How Topography Influences Wildfire Risk
Wildfires burn up a slope much faster and flame lengths can also be very long. Homes located midway or at the top of a slope are at a higher risk from increased flame length, so it is wise to increase the defensible space around the home.
The topography around your home or business, which includes the slope of the land and the direction the structure faces, is a major consideration in assessing the risk exposure to wildfire. Wildfires burn up a slope faster and more intensely than along flat ground and a steeper slope will result in a faster moving fire, with longer flame lengths. While moderate or steep slopes greater than 20%, are very dangerous, any slope can potentially increase the amount of heat a structure will be subject to during a wildfire.
PROTECTING MID-SLOPE OR STEEP SLOPE PROPERTIES
If your structure is set back less than 15 feet for a single-story and 30 feet for a two-story building take additional precautions:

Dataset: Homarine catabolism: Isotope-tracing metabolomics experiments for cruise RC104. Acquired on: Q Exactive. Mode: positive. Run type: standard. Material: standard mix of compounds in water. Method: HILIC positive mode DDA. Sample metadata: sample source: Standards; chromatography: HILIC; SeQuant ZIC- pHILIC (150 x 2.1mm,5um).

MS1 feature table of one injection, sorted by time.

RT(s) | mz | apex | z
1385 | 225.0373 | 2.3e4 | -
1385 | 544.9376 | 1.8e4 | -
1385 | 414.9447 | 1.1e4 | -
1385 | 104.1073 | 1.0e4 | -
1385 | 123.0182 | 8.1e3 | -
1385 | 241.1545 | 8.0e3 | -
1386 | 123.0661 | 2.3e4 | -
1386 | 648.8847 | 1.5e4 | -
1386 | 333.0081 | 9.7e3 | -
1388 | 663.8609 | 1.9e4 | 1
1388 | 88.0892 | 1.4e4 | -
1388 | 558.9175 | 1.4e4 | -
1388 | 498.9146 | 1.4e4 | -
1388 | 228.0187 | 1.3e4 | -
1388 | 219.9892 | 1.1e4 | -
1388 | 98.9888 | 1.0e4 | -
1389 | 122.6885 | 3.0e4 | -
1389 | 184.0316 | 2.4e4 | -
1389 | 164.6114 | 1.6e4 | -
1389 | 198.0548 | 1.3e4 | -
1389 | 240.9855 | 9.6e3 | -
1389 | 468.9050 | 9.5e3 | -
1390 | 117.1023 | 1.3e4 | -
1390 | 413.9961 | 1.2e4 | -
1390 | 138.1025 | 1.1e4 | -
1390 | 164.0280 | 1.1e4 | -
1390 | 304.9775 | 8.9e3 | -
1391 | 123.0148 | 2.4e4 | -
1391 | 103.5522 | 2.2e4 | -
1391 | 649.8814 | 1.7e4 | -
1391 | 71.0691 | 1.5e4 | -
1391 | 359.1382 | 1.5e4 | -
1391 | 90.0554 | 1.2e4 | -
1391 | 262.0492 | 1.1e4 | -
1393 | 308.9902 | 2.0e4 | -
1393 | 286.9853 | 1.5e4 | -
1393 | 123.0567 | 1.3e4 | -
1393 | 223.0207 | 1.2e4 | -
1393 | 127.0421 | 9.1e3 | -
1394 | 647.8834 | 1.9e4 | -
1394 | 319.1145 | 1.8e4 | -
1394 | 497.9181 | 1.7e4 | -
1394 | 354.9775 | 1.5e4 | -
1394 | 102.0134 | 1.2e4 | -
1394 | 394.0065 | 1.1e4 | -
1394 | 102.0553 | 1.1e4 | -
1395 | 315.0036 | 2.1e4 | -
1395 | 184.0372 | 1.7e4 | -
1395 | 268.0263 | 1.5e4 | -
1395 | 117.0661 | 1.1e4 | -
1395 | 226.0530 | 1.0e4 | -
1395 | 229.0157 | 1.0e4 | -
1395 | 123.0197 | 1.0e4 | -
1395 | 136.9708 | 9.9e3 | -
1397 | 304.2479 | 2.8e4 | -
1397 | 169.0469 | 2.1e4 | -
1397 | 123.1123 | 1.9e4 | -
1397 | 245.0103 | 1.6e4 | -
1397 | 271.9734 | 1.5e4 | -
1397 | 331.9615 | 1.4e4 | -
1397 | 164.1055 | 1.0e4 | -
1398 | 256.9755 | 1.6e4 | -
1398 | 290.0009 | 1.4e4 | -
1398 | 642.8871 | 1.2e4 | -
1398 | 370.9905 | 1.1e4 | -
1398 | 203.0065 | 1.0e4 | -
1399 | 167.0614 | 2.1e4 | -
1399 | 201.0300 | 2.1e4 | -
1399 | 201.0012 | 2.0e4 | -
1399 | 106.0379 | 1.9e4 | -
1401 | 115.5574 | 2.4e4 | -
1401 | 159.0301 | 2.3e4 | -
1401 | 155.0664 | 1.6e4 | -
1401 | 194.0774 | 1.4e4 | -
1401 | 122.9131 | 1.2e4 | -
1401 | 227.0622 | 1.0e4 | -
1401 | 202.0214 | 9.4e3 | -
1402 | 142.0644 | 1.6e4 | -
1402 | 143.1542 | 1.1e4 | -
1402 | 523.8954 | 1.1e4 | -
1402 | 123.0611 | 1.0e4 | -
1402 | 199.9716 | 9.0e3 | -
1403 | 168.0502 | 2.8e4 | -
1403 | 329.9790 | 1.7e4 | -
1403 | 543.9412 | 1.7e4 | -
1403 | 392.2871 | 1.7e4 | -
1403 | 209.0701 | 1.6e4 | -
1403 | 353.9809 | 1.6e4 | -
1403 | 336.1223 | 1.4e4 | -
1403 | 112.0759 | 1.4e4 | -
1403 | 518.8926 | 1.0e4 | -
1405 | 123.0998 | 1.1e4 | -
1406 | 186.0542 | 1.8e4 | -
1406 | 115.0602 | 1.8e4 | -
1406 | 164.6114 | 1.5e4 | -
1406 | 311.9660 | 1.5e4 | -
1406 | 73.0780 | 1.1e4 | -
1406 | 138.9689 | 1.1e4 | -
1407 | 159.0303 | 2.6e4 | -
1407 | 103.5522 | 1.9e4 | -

- Be more aggressive with your vegetation modification and maintenance plan and more aware of the materials used to build the building, deck or any outbuildings.
- Push fuel modification area beyond the 100-foot distance, if at all possible. A target for the extended fuel modification area would be between 150 feet and 200 feet.
- Consider increasing the protection of your building by constructing a noncombustible retaining wall to help increase the set-back. When making future improvements, incorporate ignition-resistant features and materials into the building and surrounding landscape.
Plant Spacing Is Affected By Slope
Uncleared ground fuels provide an open freeway for the rapid spread and increased intensity of fire. Clearance between shrubs should be 4 to 40 feet depending on the slope of the land and size and type of vegetation.
Check the chart below for an estimation of clearance distance. Any questions regarding requirements for a specific property should be addressed to your local fire official.